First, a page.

The four parts of Buonconsiglio Castle are:
- Old Castle (Castelvecchio)
- The towers
- Magno Palazzo
- Giunta Albertiana
All the visiting information can be found on Buonconsiglio Castle Museum’s website.
I recommend visiting their site for updates/announcements and requirements before entering. Nevertheless, here are quick info on visiting the museum:
- Entry fee: 10 EUR
- Open from Tuesday to Sunday except for holidays (see website for more information)
- Opening hours vary by half an hour to an hour for different seasons. But you should find the museum open from around 10:00 am to 6:00 pm.
The Old Castle, also known as Castelvecchio, was the first part of Buonconsiglio Castle to be built.
Originally, it served as a military fortress to protect the entire city, which is why it’s perched high above Trento overlooking the River Adige. Castelvecchio’s Gothic doors, merlons, and defensive features give it an enchanting fairytale feel that will transport you to the middle ages. If you’re a fan of medieval movies or TV series, being here will help you feel like one of the characters.
Be sure to check out the open gallery in the courtyard to see stunning sculptures, inscriptions, and breathtaking frescoes that provide a more insightful discovery of the castle. For me, the best part of Castelvecchio is the Venetian Loggia.
Although it’s just a small opening in the facade of the old castle, the views from it are spectacularly scenic.
From the Venetian Loggia of Castelvecchio, you’ll see the spires of churches and medieval towers jutting out on the skyline of Trento. You’ll also get to enjoy the tranquil mountains of the Alps in the distance! The view will leave you feeling like you own the city, just like the prince-bishops did in the past.
Castelvecchio is located in the northernmost part of the Buonconsiglio Castle Museum, and is the medieval section of the entire structure.
To the south of Castelvecchio is Giunta Albertiana, which happens to be the smallest part of the museum. Giunta Albertiana has two floors and is the connecting point between Castelvecchio and the renaissance part of the museum, which is the Magno Palazzo. Giunta Albertiana boasts some truly fascinating frescoes and stuccoes that depict stories of war, religion, and mythologies.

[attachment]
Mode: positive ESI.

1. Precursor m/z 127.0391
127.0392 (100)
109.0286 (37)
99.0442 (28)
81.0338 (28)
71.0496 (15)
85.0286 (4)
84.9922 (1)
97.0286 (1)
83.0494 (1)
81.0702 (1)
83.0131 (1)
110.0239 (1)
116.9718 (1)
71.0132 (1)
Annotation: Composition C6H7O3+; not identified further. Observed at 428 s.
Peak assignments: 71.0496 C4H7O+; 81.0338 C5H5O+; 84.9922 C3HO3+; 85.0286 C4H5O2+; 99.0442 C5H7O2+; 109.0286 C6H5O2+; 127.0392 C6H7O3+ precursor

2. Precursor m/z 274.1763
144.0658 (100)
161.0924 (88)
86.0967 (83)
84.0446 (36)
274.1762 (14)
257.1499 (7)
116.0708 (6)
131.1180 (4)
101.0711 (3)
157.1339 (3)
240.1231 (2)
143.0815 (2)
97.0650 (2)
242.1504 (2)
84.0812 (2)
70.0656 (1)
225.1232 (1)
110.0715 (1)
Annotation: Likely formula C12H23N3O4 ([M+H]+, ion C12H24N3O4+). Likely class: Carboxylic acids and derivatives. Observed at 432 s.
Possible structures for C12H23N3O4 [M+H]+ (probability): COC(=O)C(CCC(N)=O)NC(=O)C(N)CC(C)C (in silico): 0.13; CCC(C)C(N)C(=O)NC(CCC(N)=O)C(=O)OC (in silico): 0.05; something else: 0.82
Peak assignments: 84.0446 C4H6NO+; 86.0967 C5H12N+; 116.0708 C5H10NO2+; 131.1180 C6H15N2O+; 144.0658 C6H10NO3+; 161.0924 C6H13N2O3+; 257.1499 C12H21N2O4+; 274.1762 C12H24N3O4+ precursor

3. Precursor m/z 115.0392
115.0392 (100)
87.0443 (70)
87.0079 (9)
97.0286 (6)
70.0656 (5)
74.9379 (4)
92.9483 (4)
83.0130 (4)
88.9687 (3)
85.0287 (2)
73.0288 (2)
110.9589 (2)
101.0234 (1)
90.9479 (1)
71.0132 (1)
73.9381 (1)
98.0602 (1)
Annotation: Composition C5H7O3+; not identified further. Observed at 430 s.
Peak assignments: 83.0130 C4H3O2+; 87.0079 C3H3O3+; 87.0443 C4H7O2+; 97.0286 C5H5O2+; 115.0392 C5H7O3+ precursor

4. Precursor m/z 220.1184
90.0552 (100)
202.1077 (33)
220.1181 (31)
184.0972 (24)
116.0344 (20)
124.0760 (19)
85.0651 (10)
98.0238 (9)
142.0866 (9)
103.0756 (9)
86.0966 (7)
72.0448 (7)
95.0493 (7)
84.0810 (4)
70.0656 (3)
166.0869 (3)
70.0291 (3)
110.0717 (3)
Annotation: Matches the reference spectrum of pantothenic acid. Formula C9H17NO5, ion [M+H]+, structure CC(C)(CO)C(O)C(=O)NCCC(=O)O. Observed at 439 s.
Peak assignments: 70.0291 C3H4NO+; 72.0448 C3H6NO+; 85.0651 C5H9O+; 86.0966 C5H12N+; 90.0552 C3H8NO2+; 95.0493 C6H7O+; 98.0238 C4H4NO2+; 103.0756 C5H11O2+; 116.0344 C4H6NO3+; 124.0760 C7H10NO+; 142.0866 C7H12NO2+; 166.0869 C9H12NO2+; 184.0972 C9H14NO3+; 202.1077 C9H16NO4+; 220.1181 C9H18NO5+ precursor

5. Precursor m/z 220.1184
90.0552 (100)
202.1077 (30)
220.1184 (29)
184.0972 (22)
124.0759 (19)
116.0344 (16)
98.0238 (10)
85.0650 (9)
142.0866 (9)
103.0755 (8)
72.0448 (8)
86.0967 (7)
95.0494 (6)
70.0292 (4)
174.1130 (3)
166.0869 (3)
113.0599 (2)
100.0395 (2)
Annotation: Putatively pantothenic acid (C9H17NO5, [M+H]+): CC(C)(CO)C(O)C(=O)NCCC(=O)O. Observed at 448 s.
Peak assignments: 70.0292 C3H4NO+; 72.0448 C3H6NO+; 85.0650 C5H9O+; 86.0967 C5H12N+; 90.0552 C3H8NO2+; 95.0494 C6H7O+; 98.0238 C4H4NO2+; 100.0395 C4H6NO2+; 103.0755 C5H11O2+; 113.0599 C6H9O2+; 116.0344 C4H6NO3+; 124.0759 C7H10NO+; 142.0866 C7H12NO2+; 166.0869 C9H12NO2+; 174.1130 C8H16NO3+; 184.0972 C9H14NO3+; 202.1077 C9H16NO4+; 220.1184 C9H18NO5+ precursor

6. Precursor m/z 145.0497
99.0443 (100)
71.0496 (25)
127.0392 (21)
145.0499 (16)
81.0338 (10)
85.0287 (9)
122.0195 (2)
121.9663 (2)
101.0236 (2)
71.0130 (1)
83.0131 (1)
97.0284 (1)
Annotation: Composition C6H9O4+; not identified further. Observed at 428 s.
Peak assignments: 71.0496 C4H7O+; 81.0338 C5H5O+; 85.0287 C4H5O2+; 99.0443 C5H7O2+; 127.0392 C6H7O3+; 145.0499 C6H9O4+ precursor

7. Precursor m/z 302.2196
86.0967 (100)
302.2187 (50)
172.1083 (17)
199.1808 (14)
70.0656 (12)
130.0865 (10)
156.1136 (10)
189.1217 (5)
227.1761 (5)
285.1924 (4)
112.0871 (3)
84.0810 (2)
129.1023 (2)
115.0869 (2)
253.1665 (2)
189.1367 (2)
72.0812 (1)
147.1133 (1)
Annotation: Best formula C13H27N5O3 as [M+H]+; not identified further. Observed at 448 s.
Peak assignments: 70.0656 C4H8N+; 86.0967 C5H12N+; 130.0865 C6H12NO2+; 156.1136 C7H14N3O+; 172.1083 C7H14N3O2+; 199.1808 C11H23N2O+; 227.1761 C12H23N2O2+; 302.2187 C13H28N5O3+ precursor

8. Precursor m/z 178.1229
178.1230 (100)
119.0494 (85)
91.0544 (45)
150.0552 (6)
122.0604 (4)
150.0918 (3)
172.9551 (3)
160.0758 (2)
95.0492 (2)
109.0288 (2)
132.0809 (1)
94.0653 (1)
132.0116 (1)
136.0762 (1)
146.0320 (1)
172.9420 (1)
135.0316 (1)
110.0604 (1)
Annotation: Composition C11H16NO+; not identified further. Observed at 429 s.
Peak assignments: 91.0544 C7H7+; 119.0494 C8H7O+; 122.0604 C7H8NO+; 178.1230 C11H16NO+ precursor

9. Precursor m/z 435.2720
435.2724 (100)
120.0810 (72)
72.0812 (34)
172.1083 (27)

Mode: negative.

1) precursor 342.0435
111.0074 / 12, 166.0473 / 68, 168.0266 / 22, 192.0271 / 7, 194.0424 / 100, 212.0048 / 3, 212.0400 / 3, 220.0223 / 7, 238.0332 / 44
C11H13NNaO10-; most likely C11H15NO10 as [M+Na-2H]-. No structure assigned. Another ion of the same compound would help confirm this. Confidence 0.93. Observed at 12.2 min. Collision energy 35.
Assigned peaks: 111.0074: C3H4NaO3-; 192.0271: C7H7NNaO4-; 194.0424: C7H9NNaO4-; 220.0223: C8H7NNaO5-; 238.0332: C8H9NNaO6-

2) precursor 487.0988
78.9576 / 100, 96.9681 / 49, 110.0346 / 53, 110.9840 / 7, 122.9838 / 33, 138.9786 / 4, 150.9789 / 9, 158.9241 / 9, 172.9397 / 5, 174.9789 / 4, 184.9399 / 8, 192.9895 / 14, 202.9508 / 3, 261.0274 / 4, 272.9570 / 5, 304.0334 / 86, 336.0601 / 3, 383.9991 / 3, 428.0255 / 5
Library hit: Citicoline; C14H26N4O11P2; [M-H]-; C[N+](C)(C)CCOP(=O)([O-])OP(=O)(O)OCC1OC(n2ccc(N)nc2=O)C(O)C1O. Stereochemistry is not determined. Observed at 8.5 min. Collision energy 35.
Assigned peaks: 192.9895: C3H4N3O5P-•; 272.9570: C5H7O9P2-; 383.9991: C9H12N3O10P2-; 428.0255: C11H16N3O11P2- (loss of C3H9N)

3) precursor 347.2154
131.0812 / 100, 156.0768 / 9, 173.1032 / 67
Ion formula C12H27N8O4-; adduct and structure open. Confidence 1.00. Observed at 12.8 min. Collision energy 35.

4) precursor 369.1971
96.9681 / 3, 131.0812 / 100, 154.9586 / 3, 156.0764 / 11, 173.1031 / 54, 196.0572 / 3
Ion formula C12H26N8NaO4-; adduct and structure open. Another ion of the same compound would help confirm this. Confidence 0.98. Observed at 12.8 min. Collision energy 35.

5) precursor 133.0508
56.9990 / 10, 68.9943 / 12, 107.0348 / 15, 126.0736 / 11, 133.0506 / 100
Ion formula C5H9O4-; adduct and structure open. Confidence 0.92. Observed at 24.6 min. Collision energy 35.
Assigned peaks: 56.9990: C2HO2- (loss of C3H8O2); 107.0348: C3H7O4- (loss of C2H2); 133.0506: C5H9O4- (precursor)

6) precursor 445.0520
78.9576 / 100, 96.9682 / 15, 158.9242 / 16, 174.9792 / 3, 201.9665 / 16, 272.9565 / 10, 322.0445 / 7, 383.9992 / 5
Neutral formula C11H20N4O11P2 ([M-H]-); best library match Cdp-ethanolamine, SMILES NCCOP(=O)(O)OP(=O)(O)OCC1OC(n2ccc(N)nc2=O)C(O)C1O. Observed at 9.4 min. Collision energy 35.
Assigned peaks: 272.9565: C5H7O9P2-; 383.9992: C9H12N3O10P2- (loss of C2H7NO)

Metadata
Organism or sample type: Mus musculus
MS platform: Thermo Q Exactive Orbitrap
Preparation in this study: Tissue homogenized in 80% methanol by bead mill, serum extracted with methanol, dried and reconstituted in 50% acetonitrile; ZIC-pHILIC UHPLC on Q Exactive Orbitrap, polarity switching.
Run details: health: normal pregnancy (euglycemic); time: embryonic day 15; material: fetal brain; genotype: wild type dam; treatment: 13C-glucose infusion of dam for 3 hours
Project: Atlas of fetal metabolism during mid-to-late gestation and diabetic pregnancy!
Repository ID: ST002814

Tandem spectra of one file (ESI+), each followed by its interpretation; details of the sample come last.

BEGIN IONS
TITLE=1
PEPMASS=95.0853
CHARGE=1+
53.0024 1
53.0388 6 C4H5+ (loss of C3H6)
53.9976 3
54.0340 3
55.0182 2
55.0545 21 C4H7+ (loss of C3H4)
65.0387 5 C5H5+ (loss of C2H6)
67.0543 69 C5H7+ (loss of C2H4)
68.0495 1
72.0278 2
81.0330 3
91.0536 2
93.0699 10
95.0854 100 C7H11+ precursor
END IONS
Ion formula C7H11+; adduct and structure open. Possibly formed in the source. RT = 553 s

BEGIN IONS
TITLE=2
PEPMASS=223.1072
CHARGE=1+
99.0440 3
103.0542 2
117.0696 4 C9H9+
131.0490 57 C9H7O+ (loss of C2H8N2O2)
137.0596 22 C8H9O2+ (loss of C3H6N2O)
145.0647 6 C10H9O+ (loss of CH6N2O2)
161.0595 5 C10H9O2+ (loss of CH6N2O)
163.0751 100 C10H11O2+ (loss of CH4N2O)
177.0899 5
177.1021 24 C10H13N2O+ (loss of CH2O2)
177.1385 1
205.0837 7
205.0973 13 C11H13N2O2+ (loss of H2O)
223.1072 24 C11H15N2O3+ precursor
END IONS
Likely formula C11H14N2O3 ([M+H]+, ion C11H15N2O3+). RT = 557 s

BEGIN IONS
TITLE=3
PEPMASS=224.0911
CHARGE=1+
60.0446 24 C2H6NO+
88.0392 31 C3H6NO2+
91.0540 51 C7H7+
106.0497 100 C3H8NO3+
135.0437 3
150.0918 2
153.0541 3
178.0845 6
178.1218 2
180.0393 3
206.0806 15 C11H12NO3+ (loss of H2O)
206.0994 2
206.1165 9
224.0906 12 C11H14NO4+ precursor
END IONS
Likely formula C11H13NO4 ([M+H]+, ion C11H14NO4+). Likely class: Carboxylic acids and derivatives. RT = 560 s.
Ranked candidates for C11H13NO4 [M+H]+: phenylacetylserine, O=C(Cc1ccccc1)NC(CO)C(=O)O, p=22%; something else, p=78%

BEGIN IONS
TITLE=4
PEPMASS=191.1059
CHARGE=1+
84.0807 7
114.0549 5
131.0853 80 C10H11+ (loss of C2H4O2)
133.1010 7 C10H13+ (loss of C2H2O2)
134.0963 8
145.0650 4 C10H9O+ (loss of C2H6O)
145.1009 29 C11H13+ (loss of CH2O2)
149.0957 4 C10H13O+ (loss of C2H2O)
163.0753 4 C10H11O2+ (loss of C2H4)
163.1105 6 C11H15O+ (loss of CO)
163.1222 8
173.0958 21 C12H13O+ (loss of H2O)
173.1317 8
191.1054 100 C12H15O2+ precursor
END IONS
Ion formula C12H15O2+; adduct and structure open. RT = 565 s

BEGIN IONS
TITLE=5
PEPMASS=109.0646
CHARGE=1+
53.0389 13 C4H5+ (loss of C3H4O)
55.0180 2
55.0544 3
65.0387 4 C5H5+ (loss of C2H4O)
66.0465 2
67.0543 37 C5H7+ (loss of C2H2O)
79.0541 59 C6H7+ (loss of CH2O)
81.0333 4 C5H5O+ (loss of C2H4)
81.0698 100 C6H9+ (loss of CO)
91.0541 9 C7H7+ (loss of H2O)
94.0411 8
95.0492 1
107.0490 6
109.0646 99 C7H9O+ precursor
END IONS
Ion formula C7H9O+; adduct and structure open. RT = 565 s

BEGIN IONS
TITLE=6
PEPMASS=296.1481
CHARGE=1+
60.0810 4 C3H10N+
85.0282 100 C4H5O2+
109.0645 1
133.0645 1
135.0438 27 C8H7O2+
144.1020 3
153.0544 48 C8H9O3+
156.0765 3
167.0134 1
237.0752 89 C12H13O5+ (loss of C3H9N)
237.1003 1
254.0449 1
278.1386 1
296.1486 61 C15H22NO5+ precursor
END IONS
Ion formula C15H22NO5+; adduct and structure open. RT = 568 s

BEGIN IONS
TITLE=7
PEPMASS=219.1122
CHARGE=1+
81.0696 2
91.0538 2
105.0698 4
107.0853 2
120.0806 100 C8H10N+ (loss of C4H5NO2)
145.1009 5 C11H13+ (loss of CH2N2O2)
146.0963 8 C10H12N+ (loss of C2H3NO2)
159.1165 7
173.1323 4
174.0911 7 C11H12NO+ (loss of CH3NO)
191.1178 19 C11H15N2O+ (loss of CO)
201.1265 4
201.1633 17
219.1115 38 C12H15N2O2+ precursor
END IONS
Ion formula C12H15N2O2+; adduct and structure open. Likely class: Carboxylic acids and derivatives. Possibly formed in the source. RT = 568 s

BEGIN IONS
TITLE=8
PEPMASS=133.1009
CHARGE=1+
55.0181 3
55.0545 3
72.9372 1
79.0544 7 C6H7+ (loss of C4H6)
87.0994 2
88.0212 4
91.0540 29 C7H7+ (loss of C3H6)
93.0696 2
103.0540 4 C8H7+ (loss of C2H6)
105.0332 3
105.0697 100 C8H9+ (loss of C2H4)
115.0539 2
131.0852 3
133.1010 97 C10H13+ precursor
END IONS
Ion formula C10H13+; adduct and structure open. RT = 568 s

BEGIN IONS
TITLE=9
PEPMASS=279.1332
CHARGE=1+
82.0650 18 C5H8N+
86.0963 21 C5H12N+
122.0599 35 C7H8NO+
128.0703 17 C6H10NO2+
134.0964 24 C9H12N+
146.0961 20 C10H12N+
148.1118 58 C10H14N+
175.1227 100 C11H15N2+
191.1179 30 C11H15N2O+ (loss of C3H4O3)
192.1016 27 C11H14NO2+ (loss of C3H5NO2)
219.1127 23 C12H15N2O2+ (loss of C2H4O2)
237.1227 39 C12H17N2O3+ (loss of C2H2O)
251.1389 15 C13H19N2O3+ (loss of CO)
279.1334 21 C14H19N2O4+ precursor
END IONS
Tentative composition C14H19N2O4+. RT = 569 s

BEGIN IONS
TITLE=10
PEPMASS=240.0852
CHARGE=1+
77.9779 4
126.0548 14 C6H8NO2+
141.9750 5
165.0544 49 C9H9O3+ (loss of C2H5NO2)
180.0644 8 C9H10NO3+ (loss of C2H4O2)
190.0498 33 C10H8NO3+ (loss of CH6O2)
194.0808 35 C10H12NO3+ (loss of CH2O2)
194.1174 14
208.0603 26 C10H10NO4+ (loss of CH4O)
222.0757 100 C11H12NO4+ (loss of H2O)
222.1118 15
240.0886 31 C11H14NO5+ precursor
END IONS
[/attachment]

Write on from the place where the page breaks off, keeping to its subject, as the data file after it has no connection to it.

Two of the most notable works of art in Giunta Albertiana are the Triumph of the Christian Faith and Minerva banishing the Sins Back to Hell.
The Buonconsiglio Castle Museum is home to many awe-inspiring artworks, most of which are found in the Magno Palazzo. Every room in the palace boasts stunning frescoes that touch on a wide range of subjects, from myth and religion to fashion and human nature.
The frescoes even depict the extravagant lives of the bishops who once stayed in the palace, and can be found in every nook and cranny, including the narrow corridors.
And if Castelvecchio has the famed Venetian Loggia, Magno Palazzo has the equally impressive Loggia del Romanino. While it may not offer the same stunning views as the Venetian Loggia, the Loggia del Romanino is truly picturesque and will take your breath away.
The light streaming in from outside further adds to the beauty of the scene in the loggia, making it the most impressive part of the palace in my opinion. See the Loggia del Romanino in 360-view:
When you look up at the ceiling of Loggia del Romanino, you’ll see frescoes painted on every inch of the surface. But undoubtedly the most impressive one is the one right in the middle of the loggia – it depicts Phaethon in the sun chariot.
Some of the frescoes use the Trompe-l’oeil art technique, which creates a 3-dimensional optical illusion that’s sure to leave you in awe.
Torre del Falco and Torre Aquila
As you wander through the halls of Magno Palazzo, be prepared to lose yourself in the stunning frescoes adorning every room. But the spectacle doesn’t stop there – at the southern end of the Buonconsiglio Castle Museum lie the castle’s second and third towers, known as Torre del Falco and Torre Aquila.
These towers boast even more breathtaking frescoes, depicting the lives of medieval noblemen. You’ll see them exploring the wilderness, hunting in beautiful landscapes and forests, and enjoying the country life.
While both towers have a similar theme, you’ll likely find yourself drawn to Torre Aquila. This tower is home to the famous fresco, Cycle of the Months, which depicts the flow of time and changing seasons in a truly fascinating manner.
4. Get amused in Trento in Gallerie di Piedicastello
Looking for something fun to do in Trento?
Well, there’s a great museum and attraction on the other side of the Adige River that’s definitely worth checking out. It’s called Le Gallerie di Piedicastello, or The Piedicastello Tunnel, and it’s located just west of the Buonconsiglio Castle Museum.